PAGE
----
Affected Irish Property Funds
The Leverage Limit (defined below) would apply to all authorized property alternative investment funds (AIFs) in Ireland that invest over 50% directly or indirectly in Irish property assets (Property Funds).
New Property Funds will be required to adhere to the Leverage Limit on authorization, while the Central Bank proposes to provide a three-year transition period for existing Property Funds with leverage levels above the proposed Leverage Limit to ensure that those funds have appropriate time to adjust their portfolio in a gradual and orderly manner.
Proposed Leverage LimitAs detailed in the Consultation Paper, and similar to leverage limits for Property Funds in place in other countries, the Central Bank now proposes to introduce a 50% limit on the ratio of Property Funds’ total loans to their total assets (or its equivalent applying the AIFMD gross or commitment methodologies) (the Leverage Limit).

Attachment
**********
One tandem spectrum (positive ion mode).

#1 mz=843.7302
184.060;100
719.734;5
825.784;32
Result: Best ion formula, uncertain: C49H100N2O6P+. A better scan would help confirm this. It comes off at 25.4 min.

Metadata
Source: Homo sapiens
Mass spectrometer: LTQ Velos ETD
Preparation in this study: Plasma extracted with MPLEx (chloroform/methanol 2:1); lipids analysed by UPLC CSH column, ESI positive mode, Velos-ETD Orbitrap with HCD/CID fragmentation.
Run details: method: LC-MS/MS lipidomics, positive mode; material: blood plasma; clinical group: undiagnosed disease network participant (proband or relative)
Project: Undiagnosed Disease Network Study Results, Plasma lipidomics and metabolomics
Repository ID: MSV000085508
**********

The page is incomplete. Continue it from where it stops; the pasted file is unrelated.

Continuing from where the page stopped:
The Leverage Limit will apply to all types of loans, including loans from affiliated parties and shareholders, with a view to reducing the potential for regulatory arbitrage by increasing leverage through unregulated affiliated entities.
Leverage Limits will be determined by the Central Bank based on each Property Fund’s regular regulatory reporting of asset and liability values. Property Funds with levels of leverage close to, or above the Leverage Limit would be issued with a Leverage Limit by the Central Bank, which would also be notified to ESMA2.